Empowering Faculty Communities for Fostering and Assessing Student Performance in Virtual Landscapes

Empowering Faculty Communities for Fostering and Assessing Student Performance in Virtual Landscapes

Holly Lynn Baumgartner (Lourdes College, USA) and Garrick Ducat (Mercy College of Northwest Ohio, USA)
DOI: 10.4018/978-1-61692-854-4.ch010
OnDemand PDF Download:
$30.00
List Price: $37.50

Abstract

This chapter presents a case study and a narrative of an experimental course, an undergraduate allied health interdisciplinary seminar, and its corresponding faculty learning community exploring how collaborative learning may be fostered in a virtual world. The objectives of the course included enhancing student technology literacy, engendering reflective practice, and creating a student-focused faculty learning community; additionally, the faculty learning community both inspired and was inspired by students, fueling innovative teaching practices which, as a result, have infused the college curriculum. Receiving mentoring from learning community members, students were responsible for the design, development, and implementation of a virtual solution to a student defined, healthcare-based, needs analysis. The last part of this case study provides explication of the RIME model of student and learning community assessment for use in teaching with a multi-user virtual environment (MUVE) which may, by extension, be applied to other emergent technologies and social media. This instrument assesses student learning outcomes in the areas of retention, immersion, motivation, and engagement.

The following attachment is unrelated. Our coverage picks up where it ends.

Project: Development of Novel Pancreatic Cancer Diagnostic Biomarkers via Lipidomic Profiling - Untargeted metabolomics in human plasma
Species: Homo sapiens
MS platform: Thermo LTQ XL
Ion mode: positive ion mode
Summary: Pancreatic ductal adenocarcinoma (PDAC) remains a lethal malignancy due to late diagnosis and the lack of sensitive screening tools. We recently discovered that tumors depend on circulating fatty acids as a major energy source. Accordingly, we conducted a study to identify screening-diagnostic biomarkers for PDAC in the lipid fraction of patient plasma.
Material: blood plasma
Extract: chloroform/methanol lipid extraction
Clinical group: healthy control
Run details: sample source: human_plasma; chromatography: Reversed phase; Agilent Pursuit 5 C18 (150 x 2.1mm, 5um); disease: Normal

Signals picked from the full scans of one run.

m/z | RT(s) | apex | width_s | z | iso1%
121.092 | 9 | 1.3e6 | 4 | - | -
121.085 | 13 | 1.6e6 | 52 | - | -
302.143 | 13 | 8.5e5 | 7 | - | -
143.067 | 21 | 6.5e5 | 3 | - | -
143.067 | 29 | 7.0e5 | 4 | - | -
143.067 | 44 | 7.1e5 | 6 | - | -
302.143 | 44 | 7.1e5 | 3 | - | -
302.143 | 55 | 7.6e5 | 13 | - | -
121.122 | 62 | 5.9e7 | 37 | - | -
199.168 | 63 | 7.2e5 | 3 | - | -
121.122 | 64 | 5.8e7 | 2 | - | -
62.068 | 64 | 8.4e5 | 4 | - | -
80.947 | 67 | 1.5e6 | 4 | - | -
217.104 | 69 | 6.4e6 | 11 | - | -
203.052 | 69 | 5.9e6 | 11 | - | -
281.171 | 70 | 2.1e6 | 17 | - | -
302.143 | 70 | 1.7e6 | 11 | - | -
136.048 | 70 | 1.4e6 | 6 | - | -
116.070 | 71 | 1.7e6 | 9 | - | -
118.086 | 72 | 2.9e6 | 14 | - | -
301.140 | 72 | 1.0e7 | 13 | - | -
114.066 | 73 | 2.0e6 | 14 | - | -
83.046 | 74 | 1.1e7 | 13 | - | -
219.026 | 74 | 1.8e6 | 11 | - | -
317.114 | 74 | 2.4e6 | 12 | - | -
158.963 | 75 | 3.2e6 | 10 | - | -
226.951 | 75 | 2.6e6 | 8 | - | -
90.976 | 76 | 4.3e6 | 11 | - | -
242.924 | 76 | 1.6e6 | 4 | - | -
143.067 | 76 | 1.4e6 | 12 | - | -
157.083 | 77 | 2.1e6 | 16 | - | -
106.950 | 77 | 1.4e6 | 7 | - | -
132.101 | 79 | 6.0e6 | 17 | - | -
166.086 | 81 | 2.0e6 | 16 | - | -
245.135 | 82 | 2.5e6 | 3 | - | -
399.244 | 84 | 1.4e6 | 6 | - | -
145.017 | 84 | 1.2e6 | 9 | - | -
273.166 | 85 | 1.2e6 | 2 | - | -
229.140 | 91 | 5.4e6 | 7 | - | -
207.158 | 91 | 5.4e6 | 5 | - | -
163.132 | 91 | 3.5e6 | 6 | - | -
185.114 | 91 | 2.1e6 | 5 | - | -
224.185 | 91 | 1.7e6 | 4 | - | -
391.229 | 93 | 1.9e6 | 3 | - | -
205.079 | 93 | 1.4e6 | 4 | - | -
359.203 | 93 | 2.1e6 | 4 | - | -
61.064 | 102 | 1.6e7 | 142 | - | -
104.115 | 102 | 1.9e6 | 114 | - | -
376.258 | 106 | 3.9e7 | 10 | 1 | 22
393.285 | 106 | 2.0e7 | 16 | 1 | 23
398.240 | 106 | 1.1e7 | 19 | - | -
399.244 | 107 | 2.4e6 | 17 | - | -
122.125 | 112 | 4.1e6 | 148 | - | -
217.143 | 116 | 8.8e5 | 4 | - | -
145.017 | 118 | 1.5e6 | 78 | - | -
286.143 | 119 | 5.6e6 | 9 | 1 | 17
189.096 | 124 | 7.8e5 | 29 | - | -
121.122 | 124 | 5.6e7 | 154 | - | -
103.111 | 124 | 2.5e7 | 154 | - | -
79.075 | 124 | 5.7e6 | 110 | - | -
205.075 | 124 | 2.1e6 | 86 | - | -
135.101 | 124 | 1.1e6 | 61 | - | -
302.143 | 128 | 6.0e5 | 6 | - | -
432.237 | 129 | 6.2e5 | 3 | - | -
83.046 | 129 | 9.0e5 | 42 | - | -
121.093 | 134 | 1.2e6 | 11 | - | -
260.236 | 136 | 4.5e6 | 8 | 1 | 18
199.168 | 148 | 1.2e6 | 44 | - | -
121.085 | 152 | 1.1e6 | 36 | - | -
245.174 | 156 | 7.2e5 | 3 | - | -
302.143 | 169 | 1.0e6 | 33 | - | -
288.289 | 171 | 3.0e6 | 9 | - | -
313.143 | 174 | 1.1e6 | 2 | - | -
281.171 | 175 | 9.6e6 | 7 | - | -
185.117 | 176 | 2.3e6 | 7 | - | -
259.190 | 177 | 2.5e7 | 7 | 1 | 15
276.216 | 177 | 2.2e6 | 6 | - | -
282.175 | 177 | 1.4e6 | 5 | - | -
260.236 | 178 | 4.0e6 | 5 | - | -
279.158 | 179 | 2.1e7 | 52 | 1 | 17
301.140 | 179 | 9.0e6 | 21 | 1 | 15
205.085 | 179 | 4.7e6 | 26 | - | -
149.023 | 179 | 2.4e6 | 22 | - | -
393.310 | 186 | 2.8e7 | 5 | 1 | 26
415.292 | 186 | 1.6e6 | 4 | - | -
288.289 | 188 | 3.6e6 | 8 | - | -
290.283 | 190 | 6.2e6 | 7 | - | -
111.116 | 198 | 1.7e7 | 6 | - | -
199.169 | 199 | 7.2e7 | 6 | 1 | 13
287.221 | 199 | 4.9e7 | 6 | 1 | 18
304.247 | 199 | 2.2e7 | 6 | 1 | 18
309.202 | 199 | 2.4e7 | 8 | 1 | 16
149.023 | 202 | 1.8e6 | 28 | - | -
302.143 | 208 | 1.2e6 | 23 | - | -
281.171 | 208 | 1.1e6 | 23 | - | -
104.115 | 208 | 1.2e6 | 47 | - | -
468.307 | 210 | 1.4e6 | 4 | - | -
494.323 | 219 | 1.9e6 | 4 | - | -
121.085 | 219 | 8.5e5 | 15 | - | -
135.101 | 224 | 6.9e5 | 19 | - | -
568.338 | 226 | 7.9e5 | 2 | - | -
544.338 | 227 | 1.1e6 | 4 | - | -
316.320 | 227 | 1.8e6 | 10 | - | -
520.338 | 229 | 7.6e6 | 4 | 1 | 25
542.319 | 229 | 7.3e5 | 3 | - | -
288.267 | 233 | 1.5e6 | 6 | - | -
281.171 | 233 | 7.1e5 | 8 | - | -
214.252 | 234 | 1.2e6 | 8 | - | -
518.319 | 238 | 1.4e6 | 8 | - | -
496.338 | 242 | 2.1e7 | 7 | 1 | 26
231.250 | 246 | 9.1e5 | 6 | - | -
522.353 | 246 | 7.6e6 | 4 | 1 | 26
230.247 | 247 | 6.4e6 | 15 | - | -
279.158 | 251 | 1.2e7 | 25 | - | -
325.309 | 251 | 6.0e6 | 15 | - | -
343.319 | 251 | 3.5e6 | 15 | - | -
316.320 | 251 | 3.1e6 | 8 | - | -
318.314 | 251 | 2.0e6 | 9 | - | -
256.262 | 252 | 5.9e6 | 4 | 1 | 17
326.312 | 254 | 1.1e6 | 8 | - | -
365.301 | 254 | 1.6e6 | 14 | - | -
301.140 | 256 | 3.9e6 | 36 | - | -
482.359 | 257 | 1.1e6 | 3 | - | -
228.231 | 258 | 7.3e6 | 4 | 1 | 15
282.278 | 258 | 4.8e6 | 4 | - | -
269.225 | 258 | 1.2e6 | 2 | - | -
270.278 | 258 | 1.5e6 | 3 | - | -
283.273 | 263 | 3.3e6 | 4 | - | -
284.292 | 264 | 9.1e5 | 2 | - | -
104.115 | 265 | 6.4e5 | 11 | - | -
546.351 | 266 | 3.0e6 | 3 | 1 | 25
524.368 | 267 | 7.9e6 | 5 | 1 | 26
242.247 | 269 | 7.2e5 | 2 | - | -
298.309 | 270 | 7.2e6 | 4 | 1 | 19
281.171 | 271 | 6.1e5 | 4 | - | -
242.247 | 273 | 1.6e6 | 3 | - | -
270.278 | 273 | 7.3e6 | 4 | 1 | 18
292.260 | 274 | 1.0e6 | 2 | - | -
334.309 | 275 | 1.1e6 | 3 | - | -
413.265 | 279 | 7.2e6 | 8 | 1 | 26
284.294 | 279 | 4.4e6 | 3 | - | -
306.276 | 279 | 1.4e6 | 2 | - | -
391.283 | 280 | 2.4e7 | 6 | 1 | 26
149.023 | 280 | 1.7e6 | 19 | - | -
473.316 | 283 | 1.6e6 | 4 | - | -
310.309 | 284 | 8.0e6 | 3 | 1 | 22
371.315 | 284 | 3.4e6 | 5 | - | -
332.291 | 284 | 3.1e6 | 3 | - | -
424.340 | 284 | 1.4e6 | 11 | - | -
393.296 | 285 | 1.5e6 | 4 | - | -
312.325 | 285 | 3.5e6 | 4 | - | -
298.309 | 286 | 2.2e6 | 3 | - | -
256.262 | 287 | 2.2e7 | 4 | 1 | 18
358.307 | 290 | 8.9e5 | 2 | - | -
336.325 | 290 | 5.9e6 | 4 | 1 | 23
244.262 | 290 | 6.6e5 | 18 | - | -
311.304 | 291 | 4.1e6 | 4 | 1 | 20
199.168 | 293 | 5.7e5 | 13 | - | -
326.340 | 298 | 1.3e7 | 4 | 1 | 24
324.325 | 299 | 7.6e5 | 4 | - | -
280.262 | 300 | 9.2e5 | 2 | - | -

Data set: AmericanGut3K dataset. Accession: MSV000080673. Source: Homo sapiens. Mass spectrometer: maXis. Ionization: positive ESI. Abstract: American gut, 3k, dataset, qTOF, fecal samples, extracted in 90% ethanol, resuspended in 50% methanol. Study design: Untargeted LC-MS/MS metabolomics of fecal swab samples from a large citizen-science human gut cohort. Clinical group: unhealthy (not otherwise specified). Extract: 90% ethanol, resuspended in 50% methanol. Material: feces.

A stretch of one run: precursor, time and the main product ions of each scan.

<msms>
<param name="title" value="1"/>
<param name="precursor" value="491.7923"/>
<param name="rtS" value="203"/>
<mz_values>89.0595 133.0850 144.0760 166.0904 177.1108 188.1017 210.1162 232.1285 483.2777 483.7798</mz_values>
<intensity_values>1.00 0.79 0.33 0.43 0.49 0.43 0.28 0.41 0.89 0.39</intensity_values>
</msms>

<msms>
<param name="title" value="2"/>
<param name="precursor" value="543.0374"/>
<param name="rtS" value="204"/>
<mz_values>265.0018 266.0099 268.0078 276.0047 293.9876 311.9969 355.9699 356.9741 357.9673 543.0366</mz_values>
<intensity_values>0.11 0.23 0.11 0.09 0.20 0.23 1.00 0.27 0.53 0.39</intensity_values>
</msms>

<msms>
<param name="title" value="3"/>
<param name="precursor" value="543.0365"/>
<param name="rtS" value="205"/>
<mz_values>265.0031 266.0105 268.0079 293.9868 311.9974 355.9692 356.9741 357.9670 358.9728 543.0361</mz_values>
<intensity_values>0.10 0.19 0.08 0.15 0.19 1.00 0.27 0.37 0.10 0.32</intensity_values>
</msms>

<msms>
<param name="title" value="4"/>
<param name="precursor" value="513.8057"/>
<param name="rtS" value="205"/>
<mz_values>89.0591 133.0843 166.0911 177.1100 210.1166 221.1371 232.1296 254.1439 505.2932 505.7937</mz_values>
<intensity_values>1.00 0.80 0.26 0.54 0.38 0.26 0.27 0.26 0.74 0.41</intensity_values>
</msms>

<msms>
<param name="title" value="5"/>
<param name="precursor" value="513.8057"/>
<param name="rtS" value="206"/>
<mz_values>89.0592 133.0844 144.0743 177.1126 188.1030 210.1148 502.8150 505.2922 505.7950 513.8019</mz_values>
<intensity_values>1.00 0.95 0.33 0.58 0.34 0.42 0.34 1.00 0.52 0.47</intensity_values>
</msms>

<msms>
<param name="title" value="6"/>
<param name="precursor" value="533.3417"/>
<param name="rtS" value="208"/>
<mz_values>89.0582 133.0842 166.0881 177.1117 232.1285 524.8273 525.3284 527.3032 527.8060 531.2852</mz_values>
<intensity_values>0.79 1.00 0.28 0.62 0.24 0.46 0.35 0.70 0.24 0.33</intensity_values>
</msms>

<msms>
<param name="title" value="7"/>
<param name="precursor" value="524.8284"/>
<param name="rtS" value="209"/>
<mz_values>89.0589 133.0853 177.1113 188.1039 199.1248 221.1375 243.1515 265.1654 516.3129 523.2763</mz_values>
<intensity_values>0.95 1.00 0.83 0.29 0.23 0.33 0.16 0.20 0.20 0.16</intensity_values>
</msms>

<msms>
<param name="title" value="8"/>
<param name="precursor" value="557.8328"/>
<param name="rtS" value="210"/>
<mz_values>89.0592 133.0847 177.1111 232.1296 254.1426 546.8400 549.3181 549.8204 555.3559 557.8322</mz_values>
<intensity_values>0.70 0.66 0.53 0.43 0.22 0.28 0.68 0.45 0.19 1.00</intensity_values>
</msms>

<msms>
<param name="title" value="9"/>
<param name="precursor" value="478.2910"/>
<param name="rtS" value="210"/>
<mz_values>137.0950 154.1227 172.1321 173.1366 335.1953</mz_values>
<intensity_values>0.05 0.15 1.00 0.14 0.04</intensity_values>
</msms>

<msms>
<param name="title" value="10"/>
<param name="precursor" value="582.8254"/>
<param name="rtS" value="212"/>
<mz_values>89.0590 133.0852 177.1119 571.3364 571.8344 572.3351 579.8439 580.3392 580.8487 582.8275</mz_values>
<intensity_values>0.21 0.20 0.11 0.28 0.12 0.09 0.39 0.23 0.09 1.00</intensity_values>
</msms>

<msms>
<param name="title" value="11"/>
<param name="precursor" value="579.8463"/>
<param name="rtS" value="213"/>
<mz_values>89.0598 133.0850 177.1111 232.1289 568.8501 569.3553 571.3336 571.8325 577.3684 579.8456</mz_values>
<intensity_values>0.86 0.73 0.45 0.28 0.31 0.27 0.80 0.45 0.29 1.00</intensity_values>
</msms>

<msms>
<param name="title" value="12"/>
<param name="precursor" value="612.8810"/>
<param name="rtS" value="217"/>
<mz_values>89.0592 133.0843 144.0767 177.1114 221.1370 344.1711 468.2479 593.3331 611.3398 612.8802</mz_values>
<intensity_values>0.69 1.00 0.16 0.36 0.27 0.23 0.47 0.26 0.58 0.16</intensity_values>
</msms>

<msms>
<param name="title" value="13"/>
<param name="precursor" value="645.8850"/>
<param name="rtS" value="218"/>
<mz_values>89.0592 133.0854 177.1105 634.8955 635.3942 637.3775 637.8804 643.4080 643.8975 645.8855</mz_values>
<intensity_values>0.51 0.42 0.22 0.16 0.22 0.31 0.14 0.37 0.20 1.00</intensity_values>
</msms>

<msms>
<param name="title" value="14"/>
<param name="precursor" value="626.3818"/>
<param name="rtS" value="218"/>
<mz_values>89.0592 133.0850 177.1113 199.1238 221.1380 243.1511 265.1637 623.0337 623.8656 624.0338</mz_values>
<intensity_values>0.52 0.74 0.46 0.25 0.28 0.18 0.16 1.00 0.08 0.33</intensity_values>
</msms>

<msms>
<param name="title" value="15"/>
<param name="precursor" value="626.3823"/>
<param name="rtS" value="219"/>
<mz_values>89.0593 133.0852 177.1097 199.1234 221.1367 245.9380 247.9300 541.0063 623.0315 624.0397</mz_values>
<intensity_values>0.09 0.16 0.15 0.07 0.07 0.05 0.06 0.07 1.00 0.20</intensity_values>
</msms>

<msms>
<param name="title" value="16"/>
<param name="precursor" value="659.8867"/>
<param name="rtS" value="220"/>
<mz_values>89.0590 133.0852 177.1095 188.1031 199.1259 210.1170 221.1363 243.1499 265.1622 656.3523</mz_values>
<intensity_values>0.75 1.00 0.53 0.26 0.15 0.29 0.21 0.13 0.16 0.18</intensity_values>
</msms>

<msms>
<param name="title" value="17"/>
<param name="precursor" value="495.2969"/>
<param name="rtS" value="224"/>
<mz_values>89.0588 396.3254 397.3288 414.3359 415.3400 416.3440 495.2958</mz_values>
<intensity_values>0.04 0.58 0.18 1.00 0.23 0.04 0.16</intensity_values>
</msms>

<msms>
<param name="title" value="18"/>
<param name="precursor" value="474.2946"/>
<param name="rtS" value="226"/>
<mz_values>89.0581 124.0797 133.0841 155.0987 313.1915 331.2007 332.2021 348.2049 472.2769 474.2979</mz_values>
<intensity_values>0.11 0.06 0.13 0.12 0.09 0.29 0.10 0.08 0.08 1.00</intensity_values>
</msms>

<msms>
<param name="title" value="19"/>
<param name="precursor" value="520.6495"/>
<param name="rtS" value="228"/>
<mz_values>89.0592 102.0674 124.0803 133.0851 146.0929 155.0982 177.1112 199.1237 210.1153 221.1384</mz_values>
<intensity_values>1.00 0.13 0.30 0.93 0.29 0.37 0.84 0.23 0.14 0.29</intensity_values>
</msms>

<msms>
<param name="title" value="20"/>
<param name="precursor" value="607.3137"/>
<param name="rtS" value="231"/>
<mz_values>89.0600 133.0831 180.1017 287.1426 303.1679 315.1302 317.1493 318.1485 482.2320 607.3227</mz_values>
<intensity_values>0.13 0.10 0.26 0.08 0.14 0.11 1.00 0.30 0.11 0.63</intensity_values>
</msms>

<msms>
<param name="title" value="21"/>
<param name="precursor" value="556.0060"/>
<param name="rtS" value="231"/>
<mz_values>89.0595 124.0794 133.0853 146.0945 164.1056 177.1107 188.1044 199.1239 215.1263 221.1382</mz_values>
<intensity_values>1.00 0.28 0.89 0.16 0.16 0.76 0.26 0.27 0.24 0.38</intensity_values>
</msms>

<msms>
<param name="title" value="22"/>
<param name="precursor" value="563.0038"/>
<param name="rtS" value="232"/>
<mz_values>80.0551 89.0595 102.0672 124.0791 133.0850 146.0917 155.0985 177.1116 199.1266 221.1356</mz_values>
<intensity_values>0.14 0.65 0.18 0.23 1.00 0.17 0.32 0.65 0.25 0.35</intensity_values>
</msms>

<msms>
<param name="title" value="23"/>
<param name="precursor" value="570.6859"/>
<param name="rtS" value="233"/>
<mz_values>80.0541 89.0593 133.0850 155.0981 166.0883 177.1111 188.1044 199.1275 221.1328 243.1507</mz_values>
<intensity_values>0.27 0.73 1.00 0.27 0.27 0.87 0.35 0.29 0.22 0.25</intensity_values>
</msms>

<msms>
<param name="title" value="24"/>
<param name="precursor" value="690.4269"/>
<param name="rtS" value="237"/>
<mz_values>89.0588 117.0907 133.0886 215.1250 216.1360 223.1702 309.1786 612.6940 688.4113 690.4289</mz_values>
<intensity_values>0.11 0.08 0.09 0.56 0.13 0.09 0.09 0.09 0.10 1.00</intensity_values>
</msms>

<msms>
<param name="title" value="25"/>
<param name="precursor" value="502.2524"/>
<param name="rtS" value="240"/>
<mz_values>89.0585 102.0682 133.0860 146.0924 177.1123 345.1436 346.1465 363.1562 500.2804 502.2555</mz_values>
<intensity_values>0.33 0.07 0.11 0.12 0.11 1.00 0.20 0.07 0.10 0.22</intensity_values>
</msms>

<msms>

Chapter Preview
Top

Introduction

From CSI to Law and Order, Second Life and other virtual worlds are permeating popular culture; however, the effective use of these worlds in educational settings is still in its infancy. In fact, the first major meta-analysis analyzing 46 studies comparing face-to-face to online learning was completed only recently by the U.S. Department of Education. The results of the study concluded that “blended learning,” that is courses or programs that include both face-to-face and online elements, “has been more effective” (Means et al., 2009, p. xvii). Arne Duncan, the U.S. Secretary of Education, commented in a press release on the study that “this new report reinforces that effective teachers need to incorporate digital content into everyday classes and consider open-source learning management systems, which have proven cost effective in school districts and colleges nationwide” (U.S Department of Education, 2009). The possibilities offered by immersive environments for college curricula cannot be ignored. Although Mercy College already offers online and face-to-face courses, the college was receptive to exploring new hybrid learning forms, specifically a blended experimental course. As assessment was a critical question for both faculty and administrators, we created and implemented a tool, referred to as the RIME model, to gauge four crucial achievement factors including retention, immersion, motivation, and engagement. Additionally, the formation of a faculty learning community undergirded several of these factors with mixed results.